Emperors With Clothes

 

tarrannewclothes1

The Outhouse has added another sitter to the roll. If you haven’t tossed around Nick Mackison’s Restless and Reforming you might think about it. He reminds me of what it was like all those years ago coming to the Reformation from the impoverished glitz and glamour.

Many evangelicals in recovery veer off the Durham Trail toward the little town of Geneva like The Clampits rattled toward Beverly Hills. Some ironically never really make it yet think they have arrived (read: Young, Restless and Reformed, the past tense is key here). Others, like Nick, tend to conceive of themselves as yet on a trajectory and are unsure they know what they are doing and so forth. These are the birds who are more arrived than they think (maybe a little more ways to go for good measure). One sign is that they aren’t quite as sure of that reality, while the Neo-Reformed come off as emperors without clothes.

I liked one recent post of his (“Pentecostal Subversive Slavery”) in which he wonders about how Pentecostalism has crept into Reformed environs. All good stuff. But I think it might be worth pointing out that certain gestures and acts of worship in the stated service are actually perfectly legitimate, so long as we are all doing them at the same time and at the right time. I recall my wife asking me once what I thought of the young man in our church who does the “waist high hand raise” during the benediction (don’t go too high, you know, because this is a Dutch Reformed church). I said I had absolutely no problem with it. She looked aghast, lost that there had to be some sort of catch. So I followed up by saying that the problem, to my mind, is actually that not everybody else is doing it along with him. Since my Kuyperians love transforming things, I’d transform his outburst into a legitimate gesture of worship by having us all do it and even raising our hands much higher than his weak move.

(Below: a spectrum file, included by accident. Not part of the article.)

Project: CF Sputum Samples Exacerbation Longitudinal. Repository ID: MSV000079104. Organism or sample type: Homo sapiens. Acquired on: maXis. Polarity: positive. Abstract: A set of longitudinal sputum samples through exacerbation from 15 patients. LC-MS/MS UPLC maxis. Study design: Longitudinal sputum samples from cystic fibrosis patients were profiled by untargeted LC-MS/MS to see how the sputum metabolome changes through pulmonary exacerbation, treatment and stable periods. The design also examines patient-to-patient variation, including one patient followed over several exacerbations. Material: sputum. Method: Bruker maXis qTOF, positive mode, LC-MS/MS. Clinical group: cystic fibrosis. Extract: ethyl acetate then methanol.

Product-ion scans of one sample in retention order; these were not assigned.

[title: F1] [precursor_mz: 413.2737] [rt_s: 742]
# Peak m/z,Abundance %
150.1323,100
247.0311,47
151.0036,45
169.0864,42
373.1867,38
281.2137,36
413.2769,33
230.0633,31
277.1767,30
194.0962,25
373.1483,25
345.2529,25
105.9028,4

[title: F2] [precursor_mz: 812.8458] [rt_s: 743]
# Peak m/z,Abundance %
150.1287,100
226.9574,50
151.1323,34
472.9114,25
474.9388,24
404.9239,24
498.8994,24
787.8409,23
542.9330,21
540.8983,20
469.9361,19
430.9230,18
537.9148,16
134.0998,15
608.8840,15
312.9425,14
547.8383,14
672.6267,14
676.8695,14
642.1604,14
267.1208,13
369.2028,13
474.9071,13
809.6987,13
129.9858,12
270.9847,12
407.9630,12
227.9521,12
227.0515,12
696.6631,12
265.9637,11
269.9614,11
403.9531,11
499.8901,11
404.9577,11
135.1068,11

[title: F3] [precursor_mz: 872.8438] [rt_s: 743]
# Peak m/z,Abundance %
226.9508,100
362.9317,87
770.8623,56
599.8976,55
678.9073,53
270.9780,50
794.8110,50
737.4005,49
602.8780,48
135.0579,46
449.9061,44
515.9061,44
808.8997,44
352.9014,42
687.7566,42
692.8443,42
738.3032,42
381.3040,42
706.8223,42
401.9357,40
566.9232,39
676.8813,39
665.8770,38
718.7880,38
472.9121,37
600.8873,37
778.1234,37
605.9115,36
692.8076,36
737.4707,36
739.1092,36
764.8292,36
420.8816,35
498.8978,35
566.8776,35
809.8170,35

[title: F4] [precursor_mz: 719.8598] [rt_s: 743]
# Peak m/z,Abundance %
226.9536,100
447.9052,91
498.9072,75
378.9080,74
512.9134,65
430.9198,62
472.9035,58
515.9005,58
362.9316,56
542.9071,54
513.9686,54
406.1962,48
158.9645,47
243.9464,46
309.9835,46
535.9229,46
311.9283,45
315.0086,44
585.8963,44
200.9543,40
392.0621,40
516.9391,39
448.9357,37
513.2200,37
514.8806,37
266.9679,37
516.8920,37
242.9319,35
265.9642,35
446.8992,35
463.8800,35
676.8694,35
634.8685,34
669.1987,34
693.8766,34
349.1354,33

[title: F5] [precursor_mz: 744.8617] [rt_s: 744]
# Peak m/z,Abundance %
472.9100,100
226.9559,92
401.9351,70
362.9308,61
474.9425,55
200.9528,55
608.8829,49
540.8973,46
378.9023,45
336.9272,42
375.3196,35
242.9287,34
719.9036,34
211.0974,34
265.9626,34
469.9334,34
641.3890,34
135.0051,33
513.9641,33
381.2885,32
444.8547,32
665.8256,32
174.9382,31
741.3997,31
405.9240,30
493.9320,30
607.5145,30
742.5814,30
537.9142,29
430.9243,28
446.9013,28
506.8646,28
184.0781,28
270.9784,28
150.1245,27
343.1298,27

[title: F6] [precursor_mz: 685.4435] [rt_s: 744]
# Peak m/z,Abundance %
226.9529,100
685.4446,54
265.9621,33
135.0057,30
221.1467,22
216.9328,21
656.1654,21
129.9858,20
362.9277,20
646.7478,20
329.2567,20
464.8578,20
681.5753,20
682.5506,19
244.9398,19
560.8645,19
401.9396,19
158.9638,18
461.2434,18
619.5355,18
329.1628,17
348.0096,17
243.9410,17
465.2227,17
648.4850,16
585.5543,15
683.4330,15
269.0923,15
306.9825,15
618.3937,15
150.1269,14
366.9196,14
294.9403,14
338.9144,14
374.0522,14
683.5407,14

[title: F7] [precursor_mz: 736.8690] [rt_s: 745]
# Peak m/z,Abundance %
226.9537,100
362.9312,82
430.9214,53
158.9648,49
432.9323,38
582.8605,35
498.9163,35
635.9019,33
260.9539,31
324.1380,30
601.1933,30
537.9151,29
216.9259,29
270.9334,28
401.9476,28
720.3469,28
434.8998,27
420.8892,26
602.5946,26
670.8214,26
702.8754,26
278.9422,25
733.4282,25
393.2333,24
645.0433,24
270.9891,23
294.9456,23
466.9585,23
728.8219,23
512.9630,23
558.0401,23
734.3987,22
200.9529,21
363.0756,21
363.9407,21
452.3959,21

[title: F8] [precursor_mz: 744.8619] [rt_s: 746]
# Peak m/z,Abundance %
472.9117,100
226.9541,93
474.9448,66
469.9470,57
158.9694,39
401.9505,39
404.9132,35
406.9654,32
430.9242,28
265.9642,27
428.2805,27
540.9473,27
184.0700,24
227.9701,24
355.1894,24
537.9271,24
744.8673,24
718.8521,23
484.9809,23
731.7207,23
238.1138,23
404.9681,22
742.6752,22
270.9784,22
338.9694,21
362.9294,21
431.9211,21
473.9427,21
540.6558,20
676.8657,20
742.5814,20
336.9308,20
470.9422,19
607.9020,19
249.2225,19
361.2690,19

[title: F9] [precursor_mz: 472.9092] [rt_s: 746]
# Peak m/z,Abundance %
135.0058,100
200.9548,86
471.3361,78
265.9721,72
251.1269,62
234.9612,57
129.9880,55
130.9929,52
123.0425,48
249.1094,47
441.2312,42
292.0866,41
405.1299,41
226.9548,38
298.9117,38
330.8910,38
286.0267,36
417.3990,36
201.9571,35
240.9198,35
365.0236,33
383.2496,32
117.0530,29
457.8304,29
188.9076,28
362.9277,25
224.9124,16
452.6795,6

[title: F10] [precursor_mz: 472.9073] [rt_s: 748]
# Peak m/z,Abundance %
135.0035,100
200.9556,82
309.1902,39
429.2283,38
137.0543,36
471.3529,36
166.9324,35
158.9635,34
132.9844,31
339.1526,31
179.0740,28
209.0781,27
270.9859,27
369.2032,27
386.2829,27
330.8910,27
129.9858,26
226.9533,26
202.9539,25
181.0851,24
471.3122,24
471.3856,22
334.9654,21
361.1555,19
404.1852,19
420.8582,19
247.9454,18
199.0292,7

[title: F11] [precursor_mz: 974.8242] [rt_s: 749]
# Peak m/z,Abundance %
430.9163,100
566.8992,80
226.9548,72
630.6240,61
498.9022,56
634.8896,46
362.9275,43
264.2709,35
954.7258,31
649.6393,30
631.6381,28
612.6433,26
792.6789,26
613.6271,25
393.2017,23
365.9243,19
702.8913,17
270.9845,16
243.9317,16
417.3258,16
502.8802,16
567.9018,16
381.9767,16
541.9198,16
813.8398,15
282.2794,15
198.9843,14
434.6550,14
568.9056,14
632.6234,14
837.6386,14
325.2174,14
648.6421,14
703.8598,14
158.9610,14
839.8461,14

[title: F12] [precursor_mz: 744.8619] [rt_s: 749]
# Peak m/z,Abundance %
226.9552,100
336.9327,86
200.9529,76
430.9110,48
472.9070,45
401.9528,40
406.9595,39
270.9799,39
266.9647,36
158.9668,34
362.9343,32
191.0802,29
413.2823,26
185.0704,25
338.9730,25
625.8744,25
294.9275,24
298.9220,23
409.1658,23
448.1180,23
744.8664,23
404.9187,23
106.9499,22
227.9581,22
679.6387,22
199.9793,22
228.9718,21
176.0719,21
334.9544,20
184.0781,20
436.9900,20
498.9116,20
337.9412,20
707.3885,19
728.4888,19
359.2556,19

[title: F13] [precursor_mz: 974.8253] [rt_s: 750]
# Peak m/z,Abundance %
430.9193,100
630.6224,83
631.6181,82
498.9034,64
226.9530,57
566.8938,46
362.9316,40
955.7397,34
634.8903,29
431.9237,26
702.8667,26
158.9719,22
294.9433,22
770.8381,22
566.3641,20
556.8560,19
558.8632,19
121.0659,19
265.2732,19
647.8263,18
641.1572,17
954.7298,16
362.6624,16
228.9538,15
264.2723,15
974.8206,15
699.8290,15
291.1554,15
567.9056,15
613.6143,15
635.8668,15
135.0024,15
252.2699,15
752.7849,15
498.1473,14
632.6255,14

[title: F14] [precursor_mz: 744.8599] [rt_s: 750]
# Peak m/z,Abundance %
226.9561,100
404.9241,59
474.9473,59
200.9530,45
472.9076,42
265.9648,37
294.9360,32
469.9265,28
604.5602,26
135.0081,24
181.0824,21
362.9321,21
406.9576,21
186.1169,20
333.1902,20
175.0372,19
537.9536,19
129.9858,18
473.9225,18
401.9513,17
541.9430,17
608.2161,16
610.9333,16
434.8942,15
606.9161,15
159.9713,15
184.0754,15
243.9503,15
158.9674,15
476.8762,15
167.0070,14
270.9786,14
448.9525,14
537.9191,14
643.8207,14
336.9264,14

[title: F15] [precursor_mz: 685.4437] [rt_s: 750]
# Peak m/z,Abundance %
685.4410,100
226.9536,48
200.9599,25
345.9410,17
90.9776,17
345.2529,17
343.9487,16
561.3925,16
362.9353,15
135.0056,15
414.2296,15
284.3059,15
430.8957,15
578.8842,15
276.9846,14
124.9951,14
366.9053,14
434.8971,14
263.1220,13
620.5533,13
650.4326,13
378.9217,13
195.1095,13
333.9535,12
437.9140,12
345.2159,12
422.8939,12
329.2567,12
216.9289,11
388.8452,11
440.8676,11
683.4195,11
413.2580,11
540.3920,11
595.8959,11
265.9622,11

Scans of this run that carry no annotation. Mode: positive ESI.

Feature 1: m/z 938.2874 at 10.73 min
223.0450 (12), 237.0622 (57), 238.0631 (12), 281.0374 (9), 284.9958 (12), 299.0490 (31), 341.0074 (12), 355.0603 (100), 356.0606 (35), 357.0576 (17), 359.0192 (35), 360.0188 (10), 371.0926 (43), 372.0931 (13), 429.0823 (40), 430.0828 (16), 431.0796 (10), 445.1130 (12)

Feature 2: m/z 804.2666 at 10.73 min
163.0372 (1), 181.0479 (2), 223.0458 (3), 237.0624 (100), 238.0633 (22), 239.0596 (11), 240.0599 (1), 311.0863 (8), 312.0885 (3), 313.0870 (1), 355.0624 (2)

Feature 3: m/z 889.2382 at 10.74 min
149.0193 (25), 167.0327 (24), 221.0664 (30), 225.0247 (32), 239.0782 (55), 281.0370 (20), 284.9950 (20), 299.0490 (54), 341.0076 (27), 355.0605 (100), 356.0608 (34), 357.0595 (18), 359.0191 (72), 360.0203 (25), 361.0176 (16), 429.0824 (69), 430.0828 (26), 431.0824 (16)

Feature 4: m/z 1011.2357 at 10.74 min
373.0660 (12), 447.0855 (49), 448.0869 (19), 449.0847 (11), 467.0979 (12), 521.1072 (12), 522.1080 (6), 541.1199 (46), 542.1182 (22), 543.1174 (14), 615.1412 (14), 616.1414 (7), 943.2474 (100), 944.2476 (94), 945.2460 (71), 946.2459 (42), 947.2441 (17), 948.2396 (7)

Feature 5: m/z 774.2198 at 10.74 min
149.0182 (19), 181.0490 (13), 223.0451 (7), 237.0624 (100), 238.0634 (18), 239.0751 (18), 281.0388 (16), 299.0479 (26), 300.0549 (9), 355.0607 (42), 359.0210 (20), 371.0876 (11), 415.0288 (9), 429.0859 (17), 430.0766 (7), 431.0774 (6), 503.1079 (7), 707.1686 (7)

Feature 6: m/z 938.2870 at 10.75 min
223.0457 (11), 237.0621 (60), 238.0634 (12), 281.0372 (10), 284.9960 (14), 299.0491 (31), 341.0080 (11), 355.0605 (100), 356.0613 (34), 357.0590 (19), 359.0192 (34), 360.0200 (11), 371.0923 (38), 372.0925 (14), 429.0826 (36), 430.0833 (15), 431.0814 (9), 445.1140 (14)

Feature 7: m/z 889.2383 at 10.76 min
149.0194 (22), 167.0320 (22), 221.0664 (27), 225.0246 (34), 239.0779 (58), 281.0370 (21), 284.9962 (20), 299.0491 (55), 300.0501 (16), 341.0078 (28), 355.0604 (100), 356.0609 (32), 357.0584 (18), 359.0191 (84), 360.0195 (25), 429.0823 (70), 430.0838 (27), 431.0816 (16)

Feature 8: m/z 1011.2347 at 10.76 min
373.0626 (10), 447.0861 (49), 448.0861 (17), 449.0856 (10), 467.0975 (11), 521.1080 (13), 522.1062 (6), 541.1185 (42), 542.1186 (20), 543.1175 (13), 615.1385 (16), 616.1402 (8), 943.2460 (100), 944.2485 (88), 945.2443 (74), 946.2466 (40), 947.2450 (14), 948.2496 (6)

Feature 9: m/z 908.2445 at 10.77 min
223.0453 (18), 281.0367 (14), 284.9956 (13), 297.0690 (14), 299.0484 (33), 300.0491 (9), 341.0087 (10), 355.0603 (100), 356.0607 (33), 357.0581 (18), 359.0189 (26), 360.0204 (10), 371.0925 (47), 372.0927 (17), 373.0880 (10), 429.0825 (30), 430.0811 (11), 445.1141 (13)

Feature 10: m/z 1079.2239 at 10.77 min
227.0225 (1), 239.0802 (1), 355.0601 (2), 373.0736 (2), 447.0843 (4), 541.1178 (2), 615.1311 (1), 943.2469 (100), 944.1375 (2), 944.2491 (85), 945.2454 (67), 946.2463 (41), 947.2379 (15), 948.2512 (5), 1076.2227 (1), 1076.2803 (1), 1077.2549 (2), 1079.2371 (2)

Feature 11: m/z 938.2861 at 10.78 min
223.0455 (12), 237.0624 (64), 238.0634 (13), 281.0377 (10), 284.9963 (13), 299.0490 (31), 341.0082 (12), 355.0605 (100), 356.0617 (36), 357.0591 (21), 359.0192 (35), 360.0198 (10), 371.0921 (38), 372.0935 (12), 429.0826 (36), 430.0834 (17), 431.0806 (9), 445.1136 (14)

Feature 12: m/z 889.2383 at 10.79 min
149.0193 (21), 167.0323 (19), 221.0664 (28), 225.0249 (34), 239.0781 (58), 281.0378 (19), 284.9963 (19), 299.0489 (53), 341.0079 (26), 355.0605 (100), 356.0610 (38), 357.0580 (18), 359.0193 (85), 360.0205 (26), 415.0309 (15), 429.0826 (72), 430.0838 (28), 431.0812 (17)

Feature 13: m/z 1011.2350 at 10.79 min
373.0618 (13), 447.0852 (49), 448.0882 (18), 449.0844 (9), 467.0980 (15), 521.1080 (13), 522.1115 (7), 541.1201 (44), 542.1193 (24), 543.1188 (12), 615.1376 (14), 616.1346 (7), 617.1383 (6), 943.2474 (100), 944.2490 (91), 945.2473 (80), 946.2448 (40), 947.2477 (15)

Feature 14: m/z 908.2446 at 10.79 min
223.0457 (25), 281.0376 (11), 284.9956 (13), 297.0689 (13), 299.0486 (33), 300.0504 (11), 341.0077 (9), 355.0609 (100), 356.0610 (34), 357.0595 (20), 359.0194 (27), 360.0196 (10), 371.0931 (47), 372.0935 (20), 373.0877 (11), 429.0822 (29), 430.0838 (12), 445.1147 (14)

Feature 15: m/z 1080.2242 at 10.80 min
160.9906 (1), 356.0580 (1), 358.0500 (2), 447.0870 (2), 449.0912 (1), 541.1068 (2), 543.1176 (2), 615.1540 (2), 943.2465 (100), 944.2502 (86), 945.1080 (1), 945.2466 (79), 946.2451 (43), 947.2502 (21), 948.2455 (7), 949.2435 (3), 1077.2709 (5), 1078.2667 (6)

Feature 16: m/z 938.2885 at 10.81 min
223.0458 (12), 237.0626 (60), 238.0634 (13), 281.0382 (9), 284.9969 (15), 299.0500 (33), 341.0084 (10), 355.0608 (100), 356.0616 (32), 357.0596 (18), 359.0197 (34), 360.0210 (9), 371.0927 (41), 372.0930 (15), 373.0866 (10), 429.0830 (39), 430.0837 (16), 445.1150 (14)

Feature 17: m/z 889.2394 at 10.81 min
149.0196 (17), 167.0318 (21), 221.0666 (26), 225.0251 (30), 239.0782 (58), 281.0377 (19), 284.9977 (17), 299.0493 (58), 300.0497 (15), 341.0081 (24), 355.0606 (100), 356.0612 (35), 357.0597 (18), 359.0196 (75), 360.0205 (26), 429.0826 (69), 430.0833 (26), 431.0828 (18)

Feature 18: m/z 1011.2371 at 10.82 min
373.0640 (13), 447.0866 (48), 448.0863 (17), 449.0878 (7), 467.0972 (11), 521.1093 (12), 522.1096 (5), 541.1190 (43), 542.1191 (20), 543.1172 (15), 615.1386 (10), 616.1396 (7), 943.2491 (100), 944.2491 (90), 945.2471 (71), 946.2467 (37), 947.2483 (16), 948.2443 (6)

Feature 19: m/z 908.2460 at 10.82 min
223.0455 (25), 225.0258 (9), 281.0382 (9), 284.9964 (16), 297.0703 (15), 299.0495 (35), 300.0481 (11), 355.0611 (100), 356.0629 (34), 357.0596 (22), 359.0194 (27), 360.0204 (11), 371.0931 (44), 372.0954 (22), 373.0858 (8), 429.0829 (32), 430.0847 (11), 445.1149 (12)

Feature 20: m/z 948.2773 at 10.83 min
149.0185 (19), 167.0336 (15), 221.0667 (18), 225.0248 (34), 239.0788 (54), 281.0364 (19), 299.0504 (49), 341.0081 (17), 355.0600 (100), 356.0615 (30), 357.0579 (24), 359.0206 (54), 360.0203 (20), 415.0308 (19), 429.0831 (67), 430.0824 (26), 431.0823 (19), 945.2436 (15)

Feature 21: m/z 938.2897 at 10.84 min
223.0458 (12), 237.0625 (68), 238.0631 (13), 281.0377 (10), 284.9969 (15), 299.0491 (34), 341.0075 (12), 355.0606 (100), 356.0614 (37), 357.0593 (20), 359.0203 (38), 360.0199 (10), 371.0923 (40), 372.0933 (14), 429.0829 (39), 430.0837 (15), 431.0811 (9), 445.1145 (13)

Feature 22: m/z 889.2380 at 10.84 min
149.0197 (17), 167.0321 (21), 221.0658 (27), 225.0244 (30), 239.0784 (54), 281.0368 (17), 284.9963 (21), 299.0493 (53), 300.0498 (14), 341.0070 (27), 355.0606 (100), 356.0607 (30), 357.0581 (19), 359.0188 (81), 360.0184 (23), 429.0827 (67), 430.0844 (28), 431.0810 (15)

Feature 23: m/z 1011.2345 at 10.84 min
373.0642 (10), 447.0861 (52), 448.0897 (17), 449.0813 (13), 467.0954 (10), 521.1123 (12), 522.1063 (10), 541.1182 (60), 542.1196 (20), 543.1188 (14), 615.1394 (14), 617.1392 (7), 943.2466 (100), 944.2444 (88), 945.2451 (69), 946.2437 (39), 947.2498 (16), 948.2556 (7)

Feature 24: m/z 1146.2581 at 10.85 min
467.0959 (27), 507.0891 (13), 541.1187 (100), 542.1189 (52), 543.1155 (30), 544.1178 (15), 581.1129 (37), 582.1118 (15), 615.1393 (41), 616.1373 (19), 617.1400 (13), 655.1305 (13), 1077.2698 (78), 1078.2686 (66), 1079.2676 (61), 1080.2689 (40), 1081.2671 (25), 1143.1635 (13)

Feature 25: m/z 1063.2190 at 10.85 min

Apologies, though, to would-be revivalists. Unlike sitting, standing, bowing, upraised hands and even kneeling–all of which can be found in the Bible–peanut gallery gestures like weeping, swaying, barking, “Ayymenning!” and eye-rolling–all of which cannot be so located–are very hard to get everyone in-sync on, so they’re out.

A good read on this is With Reverence and Awe.

Advertisements
This entry was posted in Outhouse news, Reformed Confessionalism, Revivalism. Bookmark the permalink.

11 Responses to Emperors With Clothes

  1. I am truly honoured to have my name on the Outhouse wall! At least my phone number isn’t there too.

    You add a well needed qualification to my article on worship. Scripture does say that “all men” should lift holy hands in prayer, not just the Pentecostal who’s had a shiver in his intestines.

    God bless the Outhouse dudes.

  2. Zrim says:

    Spelling “honored” with a “u” is cool.

  3. Mark says:

    What is the use of raising our hands in church when most people don’t have the need to do it, it isn’t traditionnially done (and being a Dutch reformed person I know it isn’t) and doesn’t add anything to the service or the experience?

  4. Zrim says:

    Mark,

    Well, the immediate question of this gesture is less “does it add anything to the service?” and more “does scripture teach it or not?”

    Bob Rayburn says it well: